Long Time Member
Long Time Member
User avatar

Joined: Mon Apr 27, 2009 12:47 am
Posts: 1496
I started on 16mgs and dropped down to 4mgs in like 2 steps. I had some of those "pseudo withdrawals" that are really just your mind faking you out. You can tell they're fake casue if you don't give into them they never really progress into full withdrawal and eventually they go away.

I used to feel like my Sub was wearing off every evening, then I figured out that I was just tired and my brain interprets me being tired as me needing more drugs. Hmm...

From 4mg to 2mg was really easy too. From 2 to 1 was a little worse, now I'm down to .5. There were a few rough days but nothing to miss work over, and now I'm fine again. I'll be doing another drop starting tomorrow so I'll keep ya posted.

So, yeah -- it's in yer head. That's ok though, it's just something to get through and overcome. You can do it. I found I felt much better at a lower dose anyway.

_________________
You can't stop the waves, but you can learn to surf.

-Jack Kornfield


Top
 Profile  
 
Our Sponsors
 Post subject:
PostPosted: Fri Jun 12, 2009 1:57 am 
Offline
Super Poster
Super Poster
User avatar

Joined: Tue Jun 09, 2009 10:19 pm
Posts: 104
Location: Youngstown, OH
I know what you mean by "pseudo withdrawals" I was at work today (day 2 cutting down to 2 8mg/in a.m.) and while at work around 10:00pm I started getting cold sweats, chills, headache, and just a general crappy feeling. Well since this is the first time i've REALLY tried to cut down, and I'm new to the one daily dose (only a few days) I gave in, but I still think I did good, only took 1/2 pill rather than the usual whole one. My goal for the next two weeks until see the doctor again is to get myself to just taking 2 in the morning, and none around dinner time. This may also let me stock up on some extras so when I get down to like 1/8 pill or less I can do the last few steps on my own, rather paying the Doc. $200.00 for a few dollars worth of RX (hopefully we all get a nice break come sept. or oct. this year) Thanks for the feedback :)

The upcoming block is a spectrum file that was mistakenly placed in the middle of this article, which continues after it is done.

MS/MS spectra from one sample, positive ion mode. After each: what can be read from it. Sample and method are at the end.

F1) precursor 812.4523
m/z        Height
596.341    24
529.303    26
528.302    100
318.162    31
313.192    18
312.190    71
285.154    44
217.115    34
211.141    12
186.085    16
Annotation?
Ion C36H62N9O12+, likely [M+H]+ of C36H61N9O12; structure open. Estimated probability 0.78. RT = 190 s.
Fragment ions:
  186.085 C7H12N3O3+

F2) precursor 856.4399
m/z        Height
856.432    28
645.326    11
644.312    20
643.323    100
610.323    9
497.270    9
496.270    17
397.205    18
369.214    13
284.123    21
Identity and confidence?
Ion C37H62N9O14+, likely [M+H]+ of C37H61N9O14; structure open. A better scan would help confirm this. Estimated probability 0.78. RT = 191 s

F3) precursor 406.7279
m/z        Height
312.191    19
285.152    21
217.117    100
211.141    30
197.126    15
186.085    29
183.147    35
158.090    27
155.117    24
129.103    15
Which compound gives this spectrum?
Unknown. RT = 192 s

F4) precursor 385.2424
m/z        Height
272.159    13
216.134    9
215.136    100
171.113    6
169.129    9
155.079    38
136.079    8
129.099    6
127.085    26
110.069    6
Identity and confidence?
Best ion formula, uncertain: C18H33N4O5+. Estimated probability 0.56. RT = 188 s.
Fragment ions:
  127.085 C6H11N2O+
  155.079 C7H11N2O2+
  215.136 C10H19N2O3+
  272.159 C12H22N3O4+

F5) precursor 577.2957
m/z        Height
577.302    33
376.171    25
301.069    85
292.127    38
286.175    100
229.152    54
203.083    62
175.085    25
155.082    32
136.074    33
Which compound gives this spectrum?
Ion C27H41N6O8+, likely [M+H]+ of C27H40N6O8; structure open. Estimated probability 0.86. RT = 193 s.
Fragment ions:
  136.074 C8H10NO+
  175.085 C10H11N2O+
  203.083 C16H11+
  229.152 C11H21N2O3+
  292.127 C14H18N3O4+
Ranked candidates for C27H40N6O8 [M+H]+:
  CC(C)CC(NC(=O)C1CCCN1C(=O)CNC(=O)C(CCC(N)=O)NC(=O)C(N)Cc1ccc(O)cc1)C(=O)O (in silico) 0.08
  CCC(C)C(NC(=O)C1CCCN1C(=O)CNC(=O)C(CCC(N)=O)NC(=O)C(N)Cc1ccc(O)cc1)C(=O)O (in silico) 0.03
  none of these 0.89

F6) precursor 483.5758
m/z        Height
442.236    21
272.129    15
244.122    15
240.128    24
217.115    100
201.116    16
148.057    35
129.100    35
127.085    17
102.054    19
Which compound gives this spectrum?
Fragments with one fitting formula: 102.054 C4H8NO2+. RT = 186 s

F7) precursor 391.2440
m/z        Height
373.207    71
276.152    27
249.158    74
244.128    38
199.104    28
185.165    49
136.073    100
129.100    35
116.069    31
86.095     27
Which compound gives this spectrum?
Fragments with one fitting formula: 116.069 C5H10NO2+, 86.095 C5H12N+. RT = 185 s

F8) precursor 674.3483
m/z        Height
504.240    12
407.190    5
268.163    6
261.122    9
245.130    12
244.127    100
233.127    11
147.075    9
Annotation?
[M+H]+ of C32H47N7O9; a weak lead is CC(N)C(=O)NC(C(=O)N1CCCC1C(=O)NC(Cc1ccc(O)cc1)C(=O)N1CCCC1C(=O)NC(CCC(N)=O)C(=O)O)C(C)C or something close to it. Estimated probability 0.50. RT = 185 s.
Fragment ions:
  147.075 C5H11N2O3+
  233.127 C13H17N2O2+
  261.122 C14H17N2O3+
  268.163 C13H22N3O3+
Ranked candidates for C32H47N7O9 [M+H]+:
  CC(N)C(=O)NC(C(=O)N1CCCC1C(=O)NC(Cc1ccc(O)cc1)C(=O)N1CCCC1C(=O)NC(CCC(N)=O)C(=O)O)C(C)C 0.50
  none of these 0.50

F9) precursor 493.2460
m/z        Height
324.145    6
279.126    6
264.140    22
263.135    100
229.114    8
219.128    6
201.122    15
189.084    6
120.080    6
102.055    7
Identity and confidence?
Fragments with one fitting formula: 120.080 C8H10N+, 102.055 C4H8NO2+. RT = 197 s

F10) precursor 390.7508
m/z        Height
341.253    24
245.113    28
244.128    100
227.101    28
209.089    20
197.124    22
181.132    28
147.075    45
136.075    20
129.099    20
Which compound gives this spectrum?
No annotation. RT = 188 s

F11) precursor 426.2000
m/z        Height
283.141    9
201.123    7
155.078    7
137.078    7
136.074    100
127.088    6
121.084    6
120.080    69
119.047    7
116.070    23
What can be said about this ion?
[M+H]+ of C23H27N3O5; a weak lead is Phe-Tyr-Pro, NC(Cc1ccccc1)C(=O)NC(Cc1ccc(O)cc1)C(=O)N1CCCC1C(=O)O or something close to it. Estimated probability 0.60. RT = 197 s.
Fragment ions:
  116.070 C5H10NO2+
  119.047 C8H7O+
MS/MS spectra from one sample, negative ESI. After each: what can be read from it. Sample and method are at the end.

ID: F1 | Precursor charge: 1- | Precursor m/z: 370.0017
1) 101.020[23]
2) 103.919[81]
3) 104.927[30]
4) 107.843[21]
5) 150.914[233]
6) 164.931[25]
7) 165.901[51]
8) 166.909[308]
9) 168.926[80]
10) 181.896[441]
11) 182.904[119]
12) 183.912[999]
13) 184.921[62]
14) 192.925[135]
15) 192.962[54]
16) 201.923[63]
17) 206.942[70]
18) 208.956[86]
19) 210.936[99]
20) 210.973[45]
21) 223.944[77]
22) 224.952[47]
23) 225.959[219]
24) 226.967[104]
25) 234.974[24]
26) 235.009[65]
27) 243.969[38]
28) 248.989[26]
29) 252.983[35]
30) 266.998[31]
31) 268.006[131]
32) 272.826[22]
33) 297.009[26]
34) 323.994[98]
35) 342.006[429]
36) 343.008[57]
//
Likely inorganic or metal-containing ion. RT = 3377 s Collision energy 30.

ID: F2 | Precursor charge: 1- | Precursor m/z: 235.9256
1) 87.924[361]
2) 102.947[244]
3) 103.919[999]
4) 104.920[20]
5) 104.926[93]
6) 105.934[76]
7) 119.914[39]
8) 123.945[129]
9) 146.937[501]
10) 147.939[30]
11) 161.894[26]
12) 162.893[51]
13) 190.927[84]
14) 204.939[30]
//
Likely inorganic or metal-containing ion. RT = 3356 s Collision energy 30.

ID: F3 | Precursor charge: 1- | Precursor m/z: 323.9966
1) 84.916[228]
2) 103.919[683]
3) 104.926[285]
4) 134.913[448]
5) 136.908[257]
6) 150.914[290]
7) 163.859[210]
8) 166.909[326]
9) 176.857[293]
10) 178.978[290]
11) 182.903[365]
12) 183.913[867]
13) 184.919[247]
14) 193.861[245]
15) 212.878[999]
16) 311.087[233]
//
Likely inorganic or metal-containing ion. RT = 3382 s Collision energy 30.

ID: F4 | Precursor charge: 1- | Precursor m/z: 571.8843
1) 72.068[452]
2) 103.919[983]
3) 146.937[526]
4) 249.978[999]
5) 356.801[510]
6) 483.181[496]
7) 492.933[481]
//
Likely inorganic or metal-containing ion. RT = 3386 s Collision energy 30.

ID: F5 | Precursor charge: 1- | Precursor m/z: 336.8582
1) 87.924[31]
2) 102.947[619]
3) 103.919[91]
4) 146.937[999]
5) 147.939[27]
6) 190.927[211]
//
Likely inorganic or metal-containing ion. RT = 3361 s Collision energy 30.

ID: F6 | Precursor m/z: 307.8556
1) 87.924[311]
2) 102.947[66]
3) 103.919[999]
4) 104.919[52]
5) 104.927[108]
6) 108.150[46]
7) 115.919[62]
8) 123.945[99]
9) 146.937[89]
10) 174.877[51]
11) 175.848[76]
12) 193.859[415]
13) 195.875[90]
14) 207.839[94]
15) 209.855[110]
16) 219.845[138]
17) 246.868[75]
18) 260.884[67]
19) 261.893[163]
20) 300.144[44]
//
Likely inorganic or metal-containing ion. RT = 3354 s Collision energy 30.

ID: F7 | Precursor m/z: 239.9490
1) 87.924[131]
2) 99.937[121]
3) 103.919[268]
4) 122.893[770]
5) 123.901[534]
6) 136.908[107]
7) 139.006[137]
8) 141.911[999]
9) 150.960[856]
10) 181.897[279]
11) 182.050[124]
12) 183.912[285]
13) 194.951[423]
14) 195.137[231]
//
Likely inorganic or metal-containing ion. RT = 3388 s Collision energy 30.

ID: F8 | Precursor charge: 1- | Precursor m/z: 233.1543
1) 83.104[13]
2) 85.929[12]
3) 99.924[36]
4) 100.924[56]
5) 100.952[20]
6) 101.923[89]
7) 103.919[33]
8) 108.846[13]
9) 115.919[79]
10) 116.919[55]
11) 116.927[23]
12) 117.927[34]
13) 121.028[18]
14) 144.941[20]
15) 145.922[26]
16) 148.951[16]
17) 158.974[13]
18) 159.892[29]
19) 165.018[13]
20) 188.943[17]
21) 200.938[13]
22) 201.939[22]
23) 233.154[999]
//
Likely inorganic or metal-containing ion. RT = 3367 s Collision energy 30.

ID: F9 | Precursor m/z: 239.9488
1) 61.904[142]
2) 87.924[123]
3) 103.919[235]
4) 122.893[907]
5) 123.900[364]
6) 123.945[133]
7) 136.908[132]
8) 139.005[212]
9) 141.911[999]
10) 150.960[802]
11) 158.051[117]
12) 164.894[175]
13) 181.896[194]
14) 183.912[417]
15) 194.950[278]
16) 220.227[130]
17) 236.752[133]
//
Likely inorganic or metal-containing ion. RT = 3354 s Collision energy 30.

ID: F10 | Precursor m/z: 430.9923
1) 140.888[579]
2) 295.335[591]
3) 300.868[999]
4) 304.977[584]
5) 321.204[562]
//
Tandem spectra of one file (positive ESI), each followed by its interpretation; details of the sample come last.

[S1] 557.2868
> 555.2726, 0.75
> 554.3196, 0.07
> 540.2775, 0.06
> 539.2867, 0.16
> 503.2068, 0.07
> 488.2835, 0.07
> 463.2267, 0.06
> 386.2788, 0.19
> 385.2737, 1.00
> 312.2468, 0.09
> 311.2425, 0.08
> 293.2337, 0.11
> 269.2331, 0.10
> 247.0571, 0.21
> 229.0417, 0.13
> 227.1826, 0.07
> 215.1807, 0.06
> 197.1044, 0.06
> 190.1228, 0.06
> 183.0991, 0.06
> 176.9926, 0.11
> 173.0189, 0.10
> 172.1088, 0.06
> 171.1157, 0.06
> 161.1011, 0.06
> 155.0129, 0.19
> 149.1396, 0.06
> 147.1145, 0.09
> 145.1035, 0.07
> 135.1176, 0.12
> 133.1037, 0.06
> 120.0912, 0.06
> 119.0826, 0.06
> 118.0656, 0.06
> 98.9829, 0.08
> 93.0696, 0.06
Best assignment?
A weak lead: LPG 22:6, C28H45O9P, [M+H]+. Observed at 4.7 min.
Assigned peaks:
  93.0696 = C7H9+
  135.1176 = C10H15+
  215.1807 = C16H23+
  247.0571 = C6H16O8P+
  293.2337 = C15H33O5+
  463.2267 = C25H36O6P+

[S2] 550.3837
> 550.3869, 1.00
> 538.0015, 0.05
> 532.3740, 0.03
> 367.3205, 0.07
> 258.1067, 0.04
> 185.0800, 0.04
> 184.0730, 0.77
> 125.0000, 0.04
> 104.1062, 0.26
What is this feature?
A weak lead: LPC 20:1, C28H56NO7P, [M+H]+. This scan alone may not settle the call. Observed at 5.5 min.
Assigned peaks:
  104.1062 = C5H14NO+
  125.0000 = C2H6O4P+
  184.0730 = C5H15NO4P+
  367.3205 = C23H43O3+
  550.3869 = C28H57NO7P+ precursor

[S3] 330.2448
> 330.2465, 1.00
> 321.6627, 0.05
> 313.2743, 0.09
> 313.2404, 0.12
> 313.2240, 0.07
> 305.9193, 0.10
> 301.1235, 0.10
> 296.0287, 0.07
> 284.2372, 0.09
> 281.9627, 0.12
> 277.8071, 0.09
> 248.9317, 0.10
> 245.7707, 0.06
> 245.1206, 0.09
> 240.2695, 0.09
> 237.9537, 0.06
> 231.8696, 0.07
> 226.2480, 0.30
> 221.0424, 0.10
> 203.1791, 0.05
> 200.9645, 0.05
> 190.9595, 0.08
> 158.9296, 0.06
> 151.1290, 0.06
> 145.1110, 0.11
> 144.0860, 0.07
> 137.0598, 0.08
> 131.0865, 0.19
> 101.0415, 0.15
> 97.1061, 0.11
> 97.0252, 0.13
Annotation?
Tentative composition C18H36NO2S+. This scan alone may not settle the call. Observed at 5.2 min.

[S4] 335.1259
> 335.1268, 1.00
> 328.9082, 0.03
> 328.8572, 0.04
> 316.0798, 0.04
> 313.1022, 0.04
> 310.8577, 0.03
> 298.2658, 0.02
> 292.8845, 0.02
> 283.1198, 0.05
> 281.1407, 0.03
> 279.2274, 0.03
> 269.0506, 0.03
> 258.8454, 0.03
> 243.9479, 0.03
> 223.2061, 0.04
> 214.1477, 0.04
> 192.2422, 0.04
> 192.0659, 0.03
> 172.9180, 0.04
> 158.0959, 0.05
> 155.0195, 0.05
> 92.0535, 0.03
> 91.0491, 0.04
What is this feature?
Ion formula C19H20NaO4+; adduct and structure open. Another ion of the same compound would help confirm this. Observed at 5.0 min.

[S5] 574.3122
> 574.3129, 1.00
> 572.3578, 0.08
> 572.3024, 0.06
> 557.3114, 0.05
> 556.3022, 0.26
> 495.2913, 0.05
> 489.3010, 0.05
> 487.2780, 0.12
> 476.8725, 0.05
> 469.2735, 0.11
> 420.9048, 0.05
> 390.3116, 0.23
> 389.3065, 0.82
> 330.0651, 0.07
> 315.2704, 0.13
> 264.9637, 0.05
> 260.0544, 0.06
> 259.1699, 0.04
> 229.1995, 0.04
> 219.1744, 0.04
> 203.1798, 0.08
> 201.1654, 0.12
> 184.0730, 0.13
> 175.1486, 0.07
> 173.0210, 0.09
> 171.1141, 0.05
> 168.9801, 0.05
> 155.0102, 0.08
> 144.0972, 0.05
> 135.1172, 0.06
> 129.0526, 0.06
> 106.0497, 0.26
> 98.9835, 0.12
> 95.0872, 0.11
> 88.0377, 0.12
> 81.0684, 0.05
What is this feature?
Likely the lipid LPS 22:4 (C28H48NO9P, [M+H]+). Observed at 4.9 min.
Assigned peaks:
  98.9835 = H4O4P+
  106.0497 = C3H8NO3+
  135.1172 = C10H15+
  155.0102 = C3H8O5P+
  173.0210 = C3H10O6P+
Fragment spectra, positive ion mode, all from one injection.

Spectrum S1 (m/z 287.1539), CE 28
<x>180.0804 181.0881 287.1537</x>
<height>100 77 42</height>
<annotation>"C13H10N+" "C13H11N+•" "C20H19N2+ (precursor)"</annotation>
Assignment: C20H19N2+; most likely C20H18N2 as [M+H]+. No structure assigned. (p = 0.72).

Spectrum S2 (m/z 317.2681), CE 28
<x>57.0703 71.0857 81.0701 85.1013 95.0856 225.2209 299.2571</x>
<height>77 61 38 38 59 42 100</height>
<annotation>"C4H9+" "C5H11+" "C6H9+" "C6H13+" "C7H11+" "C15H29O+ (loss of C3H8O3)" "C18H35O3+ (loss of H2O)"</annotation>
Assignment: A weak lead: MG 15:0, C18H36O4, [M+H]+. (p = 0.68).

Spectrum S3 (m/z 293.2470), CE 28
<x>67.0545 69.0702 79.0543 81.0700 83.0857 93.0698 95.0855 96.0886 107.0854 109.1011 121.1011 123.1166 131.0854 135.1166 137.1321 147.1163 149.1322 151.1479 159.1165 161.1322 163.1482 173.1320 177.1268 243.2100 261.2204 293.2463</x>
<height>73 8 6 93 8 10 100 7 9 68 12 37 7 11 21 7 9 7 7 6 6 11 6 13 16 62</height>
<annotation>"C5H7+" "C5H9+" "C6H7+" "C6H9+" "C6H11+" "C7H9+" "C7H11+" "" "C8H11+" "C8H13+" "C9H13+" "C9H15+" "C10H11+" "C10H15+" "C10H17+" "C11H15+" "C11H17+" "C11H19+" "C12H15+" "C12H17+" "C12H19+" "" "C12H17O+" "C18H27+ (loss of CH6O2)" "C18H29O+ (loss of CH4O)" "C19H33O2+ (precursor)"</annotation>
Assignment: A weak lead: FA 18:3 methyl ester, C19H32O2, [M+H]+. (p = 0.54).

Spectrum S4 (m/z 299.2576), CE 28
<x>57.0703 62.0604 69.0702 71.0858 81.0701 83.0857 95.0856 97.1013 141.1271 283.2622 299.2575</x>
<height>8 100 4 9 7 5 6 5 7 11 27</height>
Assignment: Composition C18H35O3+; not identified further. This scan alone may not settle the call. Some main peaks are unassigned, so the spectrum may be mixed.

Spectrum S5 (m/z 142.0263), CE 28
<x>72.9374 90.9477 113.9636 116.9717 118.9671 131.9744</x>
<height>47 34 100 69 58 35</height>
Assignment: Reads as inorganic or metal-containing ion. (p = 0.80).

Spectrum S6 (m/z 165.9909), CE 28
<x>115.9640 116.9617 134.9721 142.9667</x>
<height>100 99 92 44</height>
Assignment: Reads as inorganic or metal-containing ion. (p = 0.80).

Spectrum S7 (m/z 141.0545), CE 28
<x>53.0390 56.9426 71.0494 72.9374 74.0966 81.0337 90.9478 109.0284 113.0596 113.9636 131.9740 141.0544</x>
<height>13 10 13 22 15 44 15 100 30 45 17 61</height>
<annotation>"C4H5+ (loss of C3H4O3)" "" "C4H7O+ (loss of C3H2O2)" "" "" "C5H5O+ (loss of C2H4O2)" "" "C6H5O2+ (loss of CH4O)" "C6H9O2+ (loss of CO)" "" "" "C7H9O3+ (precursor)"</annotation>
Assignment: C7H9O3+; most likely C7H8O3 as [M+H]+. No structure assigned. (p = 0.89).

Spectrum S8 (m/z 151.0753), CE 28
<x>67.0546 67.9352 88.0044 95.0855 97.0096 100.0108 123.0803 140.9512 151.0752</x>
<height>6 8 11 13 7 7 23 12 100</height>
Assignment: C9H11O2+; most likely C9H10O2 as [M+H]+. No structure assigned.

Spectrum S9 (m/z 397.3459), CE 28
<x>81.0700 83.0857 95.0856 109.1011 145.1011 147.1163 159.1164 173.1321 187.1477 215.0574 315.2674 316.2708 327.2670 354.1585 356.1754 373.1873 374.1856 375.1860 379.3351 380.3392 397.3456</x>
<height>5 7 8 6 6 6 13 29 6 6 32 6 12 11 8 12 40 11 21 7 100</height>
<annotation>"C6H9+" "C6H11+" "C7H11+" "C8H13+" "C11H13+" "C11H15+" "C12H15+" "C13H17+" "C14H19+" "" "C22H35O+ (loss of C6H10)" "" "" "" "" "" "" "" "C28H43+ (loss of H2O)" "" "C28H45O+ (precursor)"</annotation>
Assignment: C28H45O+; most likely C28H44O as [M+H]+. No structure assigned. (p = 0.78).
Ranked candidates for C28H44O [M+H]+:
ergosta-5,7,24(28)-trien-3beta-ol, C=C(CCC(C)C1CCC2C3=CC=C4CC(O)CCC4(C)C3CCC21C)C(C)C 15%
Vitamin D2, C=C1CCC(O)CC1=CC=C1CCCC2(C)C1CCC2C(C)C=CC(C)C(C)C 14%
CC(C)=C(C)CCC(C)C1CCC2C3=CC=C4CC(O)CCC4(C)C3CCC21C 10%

-JayJay


Top
 Profile  
 
 Post subject:
PostPosted: Fri Jun 19, 2009 2:00 am 
Offline
Super Poster
Super Poster
User avatar

Joined: Tue Jun 09, 2009 10:19 pm
Posts: 104
Location: Youngstown, OH
OVER 100 VIEWS AND ONLY 5 POLL RESPONSES!! NO ONE CURIOUS ON THE AVERAGE DOSE DOCTORS ARE USING FOR MAINTENANCE?


Top
 Profile  
 
PostPosted: Sun Aug 23, 2009 3:14 pm 
Offline
Average Poster
Average Poster

Joined: Sun Aug 23, 2009 12:03 pm
Posts: 4
Just joined this site. Haven't told my story yet. But the bottom line is this: 24 years on heroin, 2.5 years taking Suboxone devotedly, without "relapse".